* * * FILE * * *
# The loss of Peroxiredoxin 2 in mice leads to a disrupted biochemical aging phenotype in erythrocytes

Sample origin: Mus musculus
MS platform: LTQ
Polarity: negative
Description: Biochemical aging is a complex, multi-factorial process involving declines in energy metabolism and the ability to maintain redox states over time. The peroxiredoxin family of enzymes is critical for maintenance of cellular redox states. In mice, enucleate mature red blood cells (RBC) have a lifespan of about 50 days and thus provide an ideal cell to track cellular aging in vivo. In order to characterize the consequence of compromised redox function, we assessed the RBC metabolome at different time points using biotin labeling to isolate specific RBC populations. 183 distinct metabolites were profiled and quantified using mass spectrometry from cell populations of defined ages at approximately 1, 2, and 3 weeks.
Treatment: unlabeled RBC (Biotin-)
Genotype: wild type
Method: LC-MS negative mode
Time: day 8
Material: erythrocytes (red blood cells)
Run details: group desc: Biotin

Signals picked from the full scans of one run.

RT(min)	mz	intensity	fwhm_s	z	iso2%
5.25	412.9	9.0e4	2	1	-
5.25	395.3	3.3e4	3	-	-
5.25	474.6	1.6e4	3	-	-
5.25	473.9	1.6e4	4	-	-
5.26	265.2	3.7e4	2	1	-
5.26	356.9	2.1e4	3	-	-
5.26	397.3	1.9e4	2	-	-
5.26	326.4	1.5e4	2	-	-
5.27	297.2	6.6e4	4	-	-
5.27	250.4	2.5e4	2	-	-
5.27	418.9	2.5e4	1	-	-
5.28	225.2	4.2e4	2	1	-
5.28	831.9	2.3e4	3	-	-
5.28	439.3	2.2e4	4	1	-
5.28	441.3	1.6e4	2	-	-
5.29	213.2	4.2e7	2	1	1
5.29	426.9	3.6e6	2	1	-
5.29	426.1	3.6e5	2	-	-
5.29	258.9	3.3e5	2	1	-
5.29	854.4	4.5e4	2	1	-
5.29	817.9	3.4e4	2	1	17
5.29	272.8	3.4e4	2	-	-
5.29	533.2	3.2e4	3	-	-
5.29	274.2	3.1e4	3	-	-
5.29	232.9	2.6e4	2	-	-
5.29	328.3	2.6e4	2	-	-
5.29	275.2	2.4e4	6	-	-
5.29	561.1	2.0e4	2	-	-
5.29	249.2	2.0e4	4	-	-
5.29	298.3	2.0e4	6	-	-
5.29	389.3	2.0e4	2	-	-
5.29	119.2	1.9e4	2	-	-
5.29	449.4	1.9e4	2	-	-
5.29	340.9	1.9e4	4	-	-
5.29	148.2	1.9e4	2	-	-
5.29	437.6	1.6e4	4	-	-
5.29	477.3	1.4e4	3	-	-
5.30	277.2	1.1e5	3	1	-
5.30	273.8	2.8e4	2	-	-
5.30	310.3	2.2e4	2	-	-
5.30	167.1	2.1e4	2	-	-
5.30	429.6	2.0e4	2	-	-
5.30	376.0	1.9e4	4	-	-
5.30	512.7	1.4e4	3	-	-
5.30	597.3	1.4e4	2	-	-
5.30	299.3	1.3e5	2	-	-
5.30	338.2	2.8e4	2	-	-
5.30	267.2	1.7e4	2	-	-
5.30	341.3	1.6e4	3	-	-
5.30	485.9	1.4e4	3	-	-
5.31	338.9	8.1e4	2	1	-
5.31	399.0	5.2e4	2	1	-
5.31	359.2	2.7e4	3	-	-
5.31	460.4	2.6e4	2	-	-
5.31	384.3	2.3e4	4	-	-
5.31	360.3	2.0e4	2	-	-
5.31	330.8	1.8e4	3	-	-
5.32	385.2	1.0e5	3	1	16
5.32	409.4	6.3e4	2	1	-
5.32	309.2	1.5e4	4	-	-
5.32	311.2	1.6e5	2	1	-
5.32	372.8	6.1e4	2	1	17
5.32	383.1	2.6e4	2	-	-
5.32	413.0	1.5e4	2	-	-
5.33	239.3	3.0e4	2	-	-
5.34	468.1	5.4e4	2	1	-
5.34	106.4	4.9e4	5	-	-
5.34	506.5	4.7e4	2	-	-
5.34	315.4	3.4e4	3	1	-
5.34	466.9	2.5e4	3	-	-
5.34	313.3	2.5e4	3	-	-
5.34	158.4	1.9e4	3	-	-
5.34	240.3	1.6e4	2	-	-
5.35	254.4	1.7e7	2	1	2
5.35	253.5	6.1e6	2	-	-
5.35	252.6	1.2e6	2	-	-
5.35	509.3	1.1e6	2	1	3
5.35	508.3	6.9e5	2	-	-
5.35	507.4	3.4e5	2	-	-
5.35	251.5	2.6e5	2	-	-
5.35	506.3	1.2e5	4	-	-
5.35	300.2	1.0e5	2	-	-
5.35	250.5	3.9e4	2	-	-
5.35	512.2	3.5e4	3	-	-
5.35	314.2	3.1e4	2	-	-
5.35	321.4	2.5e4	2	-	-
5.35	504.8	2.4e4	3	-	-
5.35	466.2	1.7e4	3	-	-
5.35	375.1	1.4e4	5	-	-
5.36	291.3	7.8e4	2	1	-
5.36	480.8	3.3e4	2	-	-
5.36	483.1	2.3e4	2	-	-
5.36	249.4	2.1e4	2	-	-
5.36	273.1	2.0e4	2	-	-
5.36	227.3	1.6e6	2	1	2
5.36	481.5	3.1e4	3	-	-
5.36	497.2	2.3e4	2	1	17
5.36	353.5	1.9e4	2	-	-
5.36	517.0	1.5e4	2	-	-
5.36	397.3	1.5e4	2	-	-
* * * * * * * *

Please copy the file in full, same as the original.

# The loss of Peroxiredoxin 2 in mice leads to a disrupted biochemical aging phenotype in erythrocytes

Sample origin: Mus musculus
MS platform: LTQ
Polarity: negative
Description: Biochemical aging is a complex, multi-factorial process involving declines in energy metabolism and the ability to maintain redox states over time. The peroxiredoxin family of enzymes is critical for maintenance of cellular redox states. In mice, enucleate mature red blood cells (RBC) have a lifespan of about 50 days and thus provide an ideal cell to track cellular aging in vivo. In order to characterize the consequence of compromised redox function, we assessed the RBC metabolome at different time points using biotin labeling to isolate specific RBC populations. 183 distinct metabolites were profiled and quantified using mass spectrometry from cell populations of defined ages at approximately 1, 2, and 3 weeks.
Treatment: unlabeled RBC (Biotin-)
Genotype: wild type
Method: LC-MS negative mode
Time: day 8
Material: erythrocytes (red blood cells)
Run details: group desc: Biotin

Signals picked from the full scans of one run.

RT(min)	mz	intensity	fwhm_s	z	iso2%
5.25	412.9	9.0e4	2	1	-
5.25	395.3	3.3e4	3	-	-
5.25	474.6	1.6e4	3	-	-
5.25	473.9	1.6e4	4	-	-
5.26	265.2	3.7e4	2	1	-
5.26	356.9	2.1e4	3	-	-
5.26	397.3	1.9e4	2	-	-
5.26	326.4	1.5e4	2	-	-
5.27	297.2	6.6e4	4	-	-
5.27	250.4	2.5e4	2	-	-
5.27	418.9	2.5e4	1	-	-
5.28	225.2	4.2e4	2	1	-
5.28	831.9	2.3e4	3	-	-
5.28	439.3	2.2e4	4	1	-
5.28	441.3	1.6e4	2	-	-
5.29	213.2	4.2e7	2	1	1
5.29	426.9	3.6e6	2	1	-
5.29	426.1	3.6e5	2	-	-
5.29	258.9	3.3e5	2	1	-
5.29	854.4	4.5e4	2	1	-
5.29	817.9	3.4e4	2	1	17
5.29	272.8	3.4e4	2	-	-
5.29	533.2	3.2e4	3	-	-
5.29	274.2	3.1e4	3	-	-
5.29	232.9	2.6e4	2	-	-
5.29	328.3	2.6e4	2	-	-
5.29	275.2	2.4e4	6	-	-
5.29	561.1	2.0e4	2	-	-
5.29	249.2	2.0e4	4	-	-
5.29	298.3	2.0e4	6	-	-
5.29	389.3	2.0e4	2	-	-
5.29	119.2	1.9e4	2	-	-
5.29	449.4	1.9e4	2	-	-
5.29	340.9	1.9e4	4	-	-
5.29	148.2	1.9e4	2	-	-
5.29	437.6	1.6e4	4	-	-
5.29	477.3	1.4e4	3	-	-
5.30	277.2	1.1e5	3	1	-
5.30	273.8	2.8e4	2	-	-
5.30	310.3	2.2e4	2	-	-
5.30	167.1	2.1e4	2	-	-
5.30	429.6	2.0e4	2	-	-
5.30	376.0	1.9e4	4	-	-
5.30	512.7	1.4e4	3	-	-
5.30	597.3	1.4e4	2	-	-
5.30	299.3	1.3e5	2	-	-
5.30	338.2	2.8e4	2	-	-
5.30	267.2	1.7e4	2	-	-
5.30	341.3	1.6e4	3	-	-
5.30	485.9	1.4e4	3	-	-
5.31	338.9	8.1e4	2	1	-
5.31	399.0	5.2e4	2	1	-
5.31	359.2	2.7e4	3	-	-
5.31	460.4	2.6e4	2	-	-
5.31	384.3	2.3e4	4	-	-
5.31	360.3	2.0e4	2	-	-
5.31	330.8	1.8e4	3	-	-
5.32	385.2	1.0e5	3	1	16
5.32	409.4	6.3e4	2	1	-
5.32	309.2	1.5e4	4	-	-
5.32	311.2	1.6e5	2	1	-
5.32	372.8	6.1e4	2	1	17
5.32	383.1	2.6e4	2	-	-
5.32	413.0	1.5e4	2	-	-
5.33	239.3	3.0e4	2	-	-
5.34	468.1	5.4e4	2	1	-
5.34	106.4	4.9e4	5	-	-
5.34	506.5	4.7e4	2	-	-
5.34	315.4	3.4e4	3	1	-
5.34	466.9	2.5e4	3	-	-
5.34	313.3	2.5e4	3	-	-
5.34	158.4	1.9e4	3	-	-
5.34	240.3	1.6e4	2	-	-
5.35	254.4	1.7e7	2	1	2
5.35	253.5	6.1e6	2	-	-
5.35	252.6	1.2e6	2	-	-
5.35	509.3	1.1e6	2	1	3
5.35	508.3	6.9e5	2	-	-
5.35	507.4	3.4e5	2	-	-
5.35	251.5	2.6e5	2	-	-
5.35	506.3	1.2e5	4	-	-
5.35	300.2	1.0e5	2	-	-
5.35	250.5	3.9e4	2	-	-
5.35	512.2	3.5e4	3	-	-
5.35	314.2	3.1e4	2	-	-
5.35	321.4	2.5e4	2	-	-
5.35	504.8	2.4e4	3	-	-
5.35	466.2	1.7e4	3	-	-
5.35	375.1	1.4e4	5	-	-
5.36	291.3	7.8e4	2	1	-
5.36	480.8	3.3e4	2	-	-
5.36	483.1	2.3e4	2	-	-
5.36	249.4	2.1e4	2	-	-
5.36	273.1	2.0e4	2	-	-
5.36	227.3	1.6e6	2	1	2
5.36	481.5	3.1e4	3	-	-
5.36	497.2	2.3e4	2	1	17
5.36	353.5	1.9e4	2	-	-
5.36	517.0	1.5e4	2	-	-
5.36	397.3	1.5e4	2	-	-